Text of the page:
SAN FRANCISCO—Amazon opened two cashier-free stores in San Francisco in 2018 and have plans to open a third store on Market Street, but the Amazon Go stores are now facing a San Francisco proposal to ban cashless retailers in the city.

San Francisco Board of Supervisor Vallie Brown announced Tuesday, March 19 that she was adding Amazon’s two current San Francisco locations and the planned third to her measure, which would prevent stores from refusing to accept cash. According to a report, by CNBC, the states of New Jersey and Philadelphia have already banned cashless stores.

Lawmakers say that cashless stores discriminate against lower-income individuals, as well as those who don’t have bank accounts or credit cards. Advocates say the move would reduce the threat of robbery and make it harder for people to avoid paying taxes.

“Millions of Americans do not hold bank accounts, or otherwise fall outside the non-cash financial system. Some stand apart by choice, because they are concerned about privacy and do not want their every financial transaction recorded by banks and credit card companies; physical cash remains the most accessible anonymous medium of exchange in this country.  Others may not be well situated to participate in the formal banking system, or may be excluded from that system against their will. In short, denying the ability to use cash as a payment method means excluding too many people,” reads the proposal.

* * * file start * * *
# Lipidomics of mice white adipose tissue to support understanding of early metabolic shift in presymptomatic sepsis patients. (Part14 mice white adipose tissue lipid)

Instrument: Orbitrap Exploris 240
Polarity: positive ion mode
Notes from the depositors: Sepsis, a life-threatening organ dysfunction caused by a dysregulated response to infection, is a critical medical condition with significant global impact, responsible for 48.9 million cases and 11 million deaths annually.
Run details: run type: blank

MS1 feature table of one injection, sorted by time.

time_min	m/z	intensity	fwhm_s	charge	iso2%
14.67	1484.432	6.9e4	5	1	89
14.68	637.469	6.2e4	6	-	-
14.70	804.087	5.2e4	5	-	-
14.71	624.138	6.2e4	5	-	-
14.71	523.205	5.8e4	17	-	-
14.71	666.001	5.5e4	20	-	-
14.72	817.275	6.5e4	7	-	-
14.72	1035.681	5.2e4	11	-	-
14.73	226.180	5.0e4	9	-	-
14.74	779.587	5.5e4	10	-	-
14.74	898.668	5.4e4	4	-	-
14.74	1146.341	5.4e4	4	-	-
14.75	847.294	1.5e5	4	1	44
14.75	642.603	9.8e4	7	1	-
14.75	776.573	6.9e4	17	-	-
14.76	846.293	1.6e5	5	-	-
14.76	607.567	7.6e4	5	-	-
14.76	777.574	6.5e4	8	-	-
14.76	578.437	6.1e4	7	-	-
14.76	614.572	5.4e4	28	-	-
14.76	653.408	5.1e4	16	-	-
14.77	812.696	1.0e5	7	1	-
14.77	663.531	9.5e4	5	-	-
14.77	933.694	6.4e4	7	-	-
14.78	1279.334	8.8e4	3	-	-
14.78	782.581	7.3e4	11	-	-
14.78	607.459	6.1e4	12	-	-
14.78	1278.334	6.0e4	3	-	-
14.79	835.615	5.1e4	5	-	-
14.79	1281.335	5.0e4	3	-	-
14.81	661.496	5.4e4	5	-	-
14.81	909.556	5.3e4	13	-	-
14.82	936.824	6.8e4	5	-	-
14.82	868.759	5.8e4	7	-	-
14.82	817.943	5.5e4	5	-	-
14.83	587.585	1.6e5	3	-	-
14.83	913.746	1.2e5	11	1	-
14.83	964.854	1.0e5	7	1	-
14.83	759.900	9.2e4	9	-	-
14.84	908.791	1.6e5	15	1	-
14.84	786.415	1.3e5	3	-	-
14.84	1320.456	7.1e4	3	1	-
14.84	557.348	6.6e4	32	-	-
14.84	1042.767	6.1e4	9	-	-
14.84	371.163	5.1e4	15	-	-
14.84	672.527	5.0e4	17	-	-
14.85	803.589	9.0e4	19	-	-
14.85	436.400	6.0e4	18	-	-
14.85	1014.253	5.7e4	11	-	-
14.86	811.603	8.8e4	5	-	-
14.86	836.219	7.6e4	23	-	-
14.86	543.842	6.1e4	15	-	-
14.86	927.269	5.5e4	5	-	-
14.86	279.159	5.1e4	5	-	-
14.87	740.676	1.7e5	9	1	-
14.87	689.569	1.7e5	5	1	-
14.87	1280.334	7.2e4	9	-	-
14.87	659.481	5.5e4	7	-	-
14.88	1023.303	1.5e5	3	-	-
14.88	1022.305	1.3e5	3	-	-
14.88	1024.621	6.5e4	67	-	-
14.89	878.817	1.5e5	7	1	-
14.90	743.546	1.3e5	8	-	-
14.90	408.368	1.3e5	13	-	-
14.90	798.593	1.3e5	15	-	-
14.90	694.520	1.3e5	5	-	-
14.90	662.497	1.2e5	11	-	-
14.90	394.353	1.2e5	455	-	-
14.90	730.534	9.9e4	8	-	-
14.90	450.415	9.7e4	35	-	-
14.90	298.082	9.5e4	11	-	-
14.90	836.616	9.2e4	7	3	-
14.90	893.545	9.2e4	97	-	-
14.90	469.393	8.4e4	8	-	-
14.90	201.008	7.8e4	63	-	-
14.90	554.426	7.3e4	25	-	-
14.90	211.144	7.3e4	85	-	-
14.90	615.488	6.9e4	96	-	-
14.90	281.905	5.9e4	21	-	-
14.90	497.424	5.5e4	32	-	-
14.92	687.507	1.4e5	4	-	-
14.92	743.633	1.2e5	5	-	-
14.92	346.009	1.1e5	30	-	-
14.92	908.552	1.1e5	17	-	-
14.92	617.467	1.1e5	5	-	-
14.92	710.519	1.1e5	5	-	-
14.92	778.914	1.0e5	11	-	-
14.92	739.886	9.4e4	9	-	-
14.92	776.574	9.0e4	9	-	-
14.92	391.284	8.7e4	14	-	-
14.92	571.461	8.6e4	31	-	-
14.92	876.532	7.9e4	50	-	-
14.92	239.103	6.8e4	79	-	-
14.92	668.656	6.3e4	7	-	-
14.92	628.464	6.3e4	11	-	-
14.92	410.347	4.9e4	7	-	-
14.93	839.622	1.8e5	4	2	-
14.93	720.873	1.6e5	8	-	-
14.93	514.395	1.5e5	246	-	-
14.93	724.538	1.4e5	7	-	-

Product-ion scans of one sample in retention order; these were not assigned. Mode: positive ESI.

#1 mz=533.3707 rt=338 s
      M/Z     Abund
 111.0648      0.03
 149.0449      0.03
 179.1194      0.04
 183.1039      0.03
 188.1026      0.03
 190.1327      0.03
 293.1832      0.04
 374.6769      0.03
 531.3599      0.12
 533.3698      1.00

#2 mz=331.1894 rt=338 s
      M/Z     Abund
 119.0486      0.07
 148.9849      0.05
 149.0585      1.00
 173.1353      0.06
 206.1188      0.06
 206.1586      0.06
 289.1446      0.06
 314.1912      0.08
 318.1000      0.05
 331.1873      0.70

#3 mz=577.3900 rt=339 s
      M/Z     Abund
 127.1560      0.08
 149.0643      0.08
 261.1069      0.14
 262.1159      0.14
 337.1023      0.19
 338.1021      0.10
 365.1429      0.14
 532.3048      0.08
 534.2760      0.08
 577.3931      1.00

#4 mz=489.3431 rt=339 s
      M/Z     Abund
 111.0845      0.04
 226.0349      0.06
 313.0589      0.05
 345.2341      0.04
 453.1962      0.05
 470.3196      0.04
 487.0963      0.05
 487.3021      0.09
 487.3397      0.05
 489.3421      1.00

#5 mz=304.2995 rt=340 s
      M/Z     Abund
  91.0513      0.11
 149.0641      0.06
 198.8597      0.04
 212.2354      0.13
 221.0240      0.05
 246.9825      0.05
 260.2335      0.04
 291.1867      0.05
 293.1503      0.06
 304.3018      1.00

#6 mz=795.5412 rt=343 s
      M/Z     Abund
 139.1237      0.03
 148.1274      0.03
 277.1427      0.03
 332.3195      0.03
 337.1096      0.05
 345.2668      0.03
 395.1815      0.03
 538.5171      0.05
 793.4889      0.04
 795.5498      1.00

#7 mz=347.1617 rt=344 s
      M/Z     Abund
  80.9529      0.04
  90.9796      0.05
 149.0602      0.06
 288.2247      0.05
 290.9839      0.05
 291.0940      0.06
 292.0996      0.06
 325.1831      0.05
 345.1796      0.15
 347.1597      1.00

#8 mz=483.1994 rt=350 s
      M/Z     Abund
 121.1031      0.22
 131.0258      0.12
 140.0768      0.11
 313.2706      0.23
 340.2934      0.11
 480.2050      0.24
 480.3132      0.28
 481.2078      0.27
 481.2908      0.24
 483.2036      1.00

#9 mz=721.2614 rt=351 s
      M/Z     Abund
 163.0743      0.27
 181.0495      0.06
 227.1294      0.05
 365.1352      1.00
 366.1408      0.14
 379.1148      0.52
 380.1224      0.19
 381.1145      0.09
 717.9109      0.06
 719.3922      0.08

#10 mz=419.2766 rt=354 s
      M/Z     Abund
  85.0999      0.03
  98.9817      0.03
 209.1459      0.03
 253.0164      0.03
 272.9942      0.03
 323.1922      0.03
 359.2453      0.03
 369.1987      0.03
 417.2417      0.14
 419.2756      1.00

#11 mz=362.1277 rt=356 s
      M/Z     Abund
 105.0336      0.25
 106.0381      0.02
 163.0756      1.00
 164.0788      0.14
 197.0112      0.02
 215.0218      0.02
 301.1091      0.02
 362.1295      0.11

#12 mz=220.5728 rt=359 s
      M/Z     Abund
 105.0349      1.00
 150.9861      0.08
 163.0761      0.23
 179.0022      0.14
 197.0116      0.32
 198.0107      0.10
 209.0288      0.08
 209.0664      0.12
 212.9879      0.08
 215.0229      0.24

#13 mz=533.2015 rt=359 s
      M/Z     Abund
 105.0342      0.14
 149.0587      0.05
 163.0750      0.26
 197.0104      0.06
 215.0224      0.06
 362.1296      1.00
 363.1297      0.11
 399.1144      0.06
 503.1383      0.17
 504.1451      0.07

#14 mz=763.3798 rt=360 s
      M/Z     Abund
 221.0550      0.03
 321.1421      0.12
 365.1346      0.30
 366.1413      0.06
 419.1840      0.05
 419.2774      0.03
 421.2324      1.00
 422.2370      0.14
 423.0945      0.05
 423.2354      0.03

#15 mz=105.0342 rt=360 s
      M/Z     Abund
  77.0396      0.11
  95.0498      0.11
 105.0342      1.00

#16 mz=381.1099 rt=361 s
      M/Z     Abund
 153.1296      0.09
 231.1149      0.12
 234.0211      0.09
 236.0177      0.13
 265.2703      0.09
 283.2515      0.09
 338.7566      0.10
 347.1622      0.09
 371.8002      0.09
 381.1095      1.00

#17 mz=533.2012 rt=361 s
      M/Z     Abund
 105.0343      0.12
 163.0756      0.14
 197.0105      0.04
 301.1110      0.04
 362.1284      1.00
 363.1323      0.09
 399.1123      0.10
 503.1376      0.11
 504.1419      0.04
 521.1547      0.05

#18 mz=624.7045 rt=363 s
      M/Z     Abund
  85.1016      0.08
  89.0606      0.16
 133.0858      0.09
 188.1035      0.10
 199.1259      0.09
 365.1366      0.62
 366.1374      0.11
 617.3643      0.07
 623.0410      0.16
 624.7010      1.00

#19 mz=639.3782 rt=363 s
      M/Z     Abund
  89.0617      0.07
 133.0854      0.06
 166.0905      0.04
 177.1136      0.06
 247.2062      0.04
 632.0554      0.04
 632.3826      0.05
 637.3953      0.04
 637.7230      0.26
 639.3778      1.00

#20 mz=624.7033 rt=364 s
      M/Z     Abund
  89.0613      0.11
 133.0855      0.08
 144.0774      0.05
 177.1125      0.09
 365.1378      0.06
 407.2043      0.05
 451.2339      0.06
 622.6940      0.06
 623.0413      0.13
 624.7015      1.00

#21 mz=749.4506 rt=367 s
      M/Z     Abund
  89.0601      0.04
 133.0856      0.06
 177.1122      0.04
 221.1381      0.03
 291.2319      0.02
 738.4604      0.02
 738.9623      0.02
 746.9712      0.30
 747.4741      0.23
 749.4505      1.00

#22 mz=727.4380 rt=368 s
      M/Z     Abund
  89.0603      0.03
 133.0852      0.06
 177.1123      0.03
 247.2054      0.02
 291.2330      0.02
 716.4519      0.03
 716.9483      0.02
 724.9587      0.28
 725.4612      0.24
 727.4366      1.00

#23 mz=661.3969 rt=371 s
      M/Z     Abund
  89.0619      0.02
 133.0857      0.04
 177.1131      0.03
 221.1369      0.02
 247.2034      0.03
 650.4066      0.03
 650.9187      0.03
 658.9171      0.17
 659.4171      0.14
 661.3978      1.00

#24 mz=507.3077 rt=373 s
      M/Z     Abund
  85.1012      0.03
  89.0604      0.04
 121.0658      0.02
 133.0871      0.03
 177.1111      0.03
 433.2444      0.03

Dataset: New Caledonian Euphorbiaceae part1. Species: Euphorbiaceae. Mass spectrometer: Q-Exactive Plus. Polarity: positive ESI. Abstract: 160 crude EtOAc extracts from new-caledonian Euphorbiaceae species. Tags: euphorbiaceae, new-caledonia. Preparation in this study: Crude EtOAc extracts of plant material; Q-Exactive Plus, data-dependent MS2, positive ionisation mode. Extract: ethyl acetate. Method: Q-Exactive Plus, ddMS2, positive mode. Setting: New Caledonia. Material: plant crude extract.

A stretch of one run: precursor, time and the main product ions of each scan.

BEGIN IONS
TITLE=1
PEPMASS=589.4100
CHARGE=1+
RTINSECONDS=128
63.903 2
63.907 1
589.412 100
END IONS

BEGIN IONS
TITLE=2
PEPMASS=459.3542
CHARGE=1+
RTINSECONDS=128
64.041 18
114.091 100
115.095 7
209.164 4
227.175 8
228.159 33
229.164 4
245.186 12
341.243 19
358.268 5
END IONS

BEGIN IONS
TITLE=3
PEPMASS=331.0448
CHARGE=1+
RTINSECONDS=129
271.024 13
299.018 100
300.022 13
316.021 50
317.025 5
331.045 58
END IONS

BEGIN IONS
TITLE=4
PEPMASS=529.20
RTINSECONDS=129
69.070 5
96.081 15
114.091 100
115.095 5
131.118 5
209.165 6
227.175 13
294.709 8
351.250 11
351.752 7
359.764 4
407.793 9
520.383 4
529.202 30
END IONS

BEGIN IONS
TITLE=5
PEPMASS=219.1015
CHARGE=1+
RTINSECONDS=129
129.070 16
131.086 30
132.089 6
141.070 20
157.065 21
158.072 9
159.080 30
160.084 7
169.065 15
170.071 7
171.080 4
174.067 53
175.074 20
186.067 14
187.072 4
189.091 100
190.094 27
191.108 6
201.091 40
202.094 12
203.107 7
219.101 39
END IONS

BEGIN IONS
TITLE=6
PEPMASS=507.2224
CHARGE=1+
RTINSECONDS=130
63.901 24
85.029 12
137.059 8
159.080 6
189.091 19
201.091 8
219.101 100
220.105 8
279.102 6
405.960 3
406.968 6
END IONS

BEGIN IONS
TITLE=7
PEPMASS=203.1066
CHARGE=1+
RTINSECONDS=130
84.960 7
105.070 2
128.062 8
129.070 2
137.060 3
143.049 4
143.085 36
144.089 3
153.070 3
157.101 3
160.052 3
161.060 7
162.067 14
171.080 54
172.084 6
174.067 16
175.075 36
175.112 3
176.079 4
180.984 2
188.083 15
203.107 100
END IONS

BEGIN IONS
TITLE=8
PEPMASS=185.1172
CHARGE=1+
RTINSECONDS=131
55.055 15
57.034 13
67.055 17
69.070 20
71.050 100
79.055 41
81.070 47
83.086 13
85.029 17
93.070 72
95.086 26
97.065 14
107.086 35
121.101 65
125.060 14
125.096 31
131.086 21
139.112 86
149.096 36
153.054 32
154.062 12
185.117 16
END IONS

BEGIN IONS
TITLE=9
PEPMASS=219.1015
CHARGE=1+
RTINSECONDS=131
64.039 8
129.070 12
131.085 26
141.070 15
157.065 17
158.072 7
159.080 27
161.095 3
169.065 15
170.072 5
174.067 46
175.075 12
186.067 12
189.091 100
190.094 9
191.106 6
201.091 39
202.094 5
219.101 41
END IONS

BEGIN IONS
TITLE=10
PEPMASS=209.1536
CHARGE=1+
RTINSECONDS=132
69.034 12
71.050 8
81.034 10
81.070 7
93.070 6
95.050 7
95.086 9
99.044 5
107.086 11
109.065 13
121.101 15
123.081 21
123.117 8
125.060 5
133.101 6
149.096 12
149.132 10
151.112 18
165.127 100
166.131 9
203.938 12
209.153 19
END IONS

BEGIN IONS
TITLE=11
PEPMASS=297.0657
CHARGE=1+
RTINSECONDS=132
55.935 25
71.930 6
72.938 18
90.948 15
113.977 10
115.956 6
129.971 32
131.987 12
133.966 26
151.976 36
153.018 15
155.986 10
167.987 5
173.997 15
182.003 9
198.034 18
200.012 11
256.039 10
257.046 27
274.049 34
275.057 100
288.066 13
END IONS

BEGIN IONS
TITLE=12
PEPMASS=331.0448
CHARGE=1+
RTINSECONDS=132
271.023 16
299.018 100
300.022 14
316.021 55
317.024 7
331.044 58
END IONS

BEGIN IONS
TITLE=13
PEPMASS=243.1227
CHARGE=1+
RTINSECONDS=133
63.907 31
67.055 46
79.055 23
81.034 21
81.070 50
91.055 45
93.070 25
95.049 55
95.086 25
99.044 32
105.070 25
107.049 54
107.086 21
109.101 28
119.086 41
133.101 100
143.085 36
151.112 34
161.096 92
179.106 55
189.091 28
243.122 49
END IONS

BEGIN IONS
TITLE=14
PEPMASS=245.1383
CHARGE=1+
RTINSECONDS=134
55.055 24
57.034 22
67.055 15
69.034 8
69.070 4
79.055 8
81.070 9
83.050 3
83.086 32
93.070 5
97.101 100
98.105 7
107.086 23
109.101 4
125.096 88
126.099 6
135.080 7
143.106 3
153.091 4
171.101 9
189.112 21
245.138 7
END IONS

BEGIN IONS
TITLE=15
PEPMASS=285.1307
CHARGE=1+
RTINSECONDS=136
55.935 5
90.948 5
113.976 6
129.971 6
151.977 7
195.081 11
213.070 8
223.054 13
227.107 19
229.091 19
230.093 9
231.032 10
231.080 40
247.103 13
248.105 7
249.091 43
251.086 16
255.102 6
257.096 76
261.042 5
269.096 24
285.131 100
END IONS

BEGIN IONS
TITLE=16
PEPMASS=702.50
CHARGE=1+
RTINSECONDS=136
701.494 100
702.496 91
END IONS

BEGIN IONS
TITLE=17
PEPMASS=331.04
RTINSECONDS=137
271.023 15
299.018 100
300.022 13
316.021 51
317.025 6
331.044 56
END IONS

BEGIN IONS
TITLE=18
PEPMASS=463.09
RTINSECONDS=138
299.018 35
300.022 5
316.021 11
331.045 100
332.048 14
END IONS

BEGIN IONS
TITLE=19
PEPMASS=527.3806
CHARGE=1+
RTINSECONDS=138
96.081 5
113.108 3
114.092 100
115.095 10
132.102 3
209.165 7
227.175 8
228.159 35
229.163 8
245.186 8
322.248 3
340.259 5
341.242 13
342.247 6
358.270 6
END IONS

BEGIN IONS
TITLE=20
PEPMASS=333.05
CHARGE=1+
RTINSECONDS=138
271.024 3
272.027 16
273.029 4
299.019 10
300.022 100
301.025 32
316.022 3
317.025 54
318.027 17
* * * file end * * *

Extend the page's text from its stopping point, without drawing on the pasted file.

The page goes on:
The backlash against cashless stores has grown within some major markets where Amazon currently operates Amazon Go stores, including areas where they are hoping to expand. Philadelphia Mayor Jim Kenney recently signed a bill to ban cashless stores in February, with the law set to go into effect on July 1, 2019 and New Jersey Governor Phil Murphy passed a similar law this week.

“The city must remain vigilant in ensuring its economy is inclusionary and accessible to everyone,” the proposal adds. “The purpose of this Article 55 is to ensure that all City residents—including those who lack access to other forms of payment—are able to participate in the City’s economic life by paying cash for goods and services.”

“Except as set forth in Section 5504, every Brick-and-Mortar Business within the City must
accept payment in Cash, if offered, for any transaction involving the purchase of any tangible good and/or any service other than Professional Services if, in connection with that transaction, (a) the business would accept one or more other forms of payment (including, but not limited to, check, credit card, debit card, or any type of electronic payment), regardless of when such form of payment is collected, and (b) the customer seeking to engage in that transaction is physically present at the place of business,” the legislation states.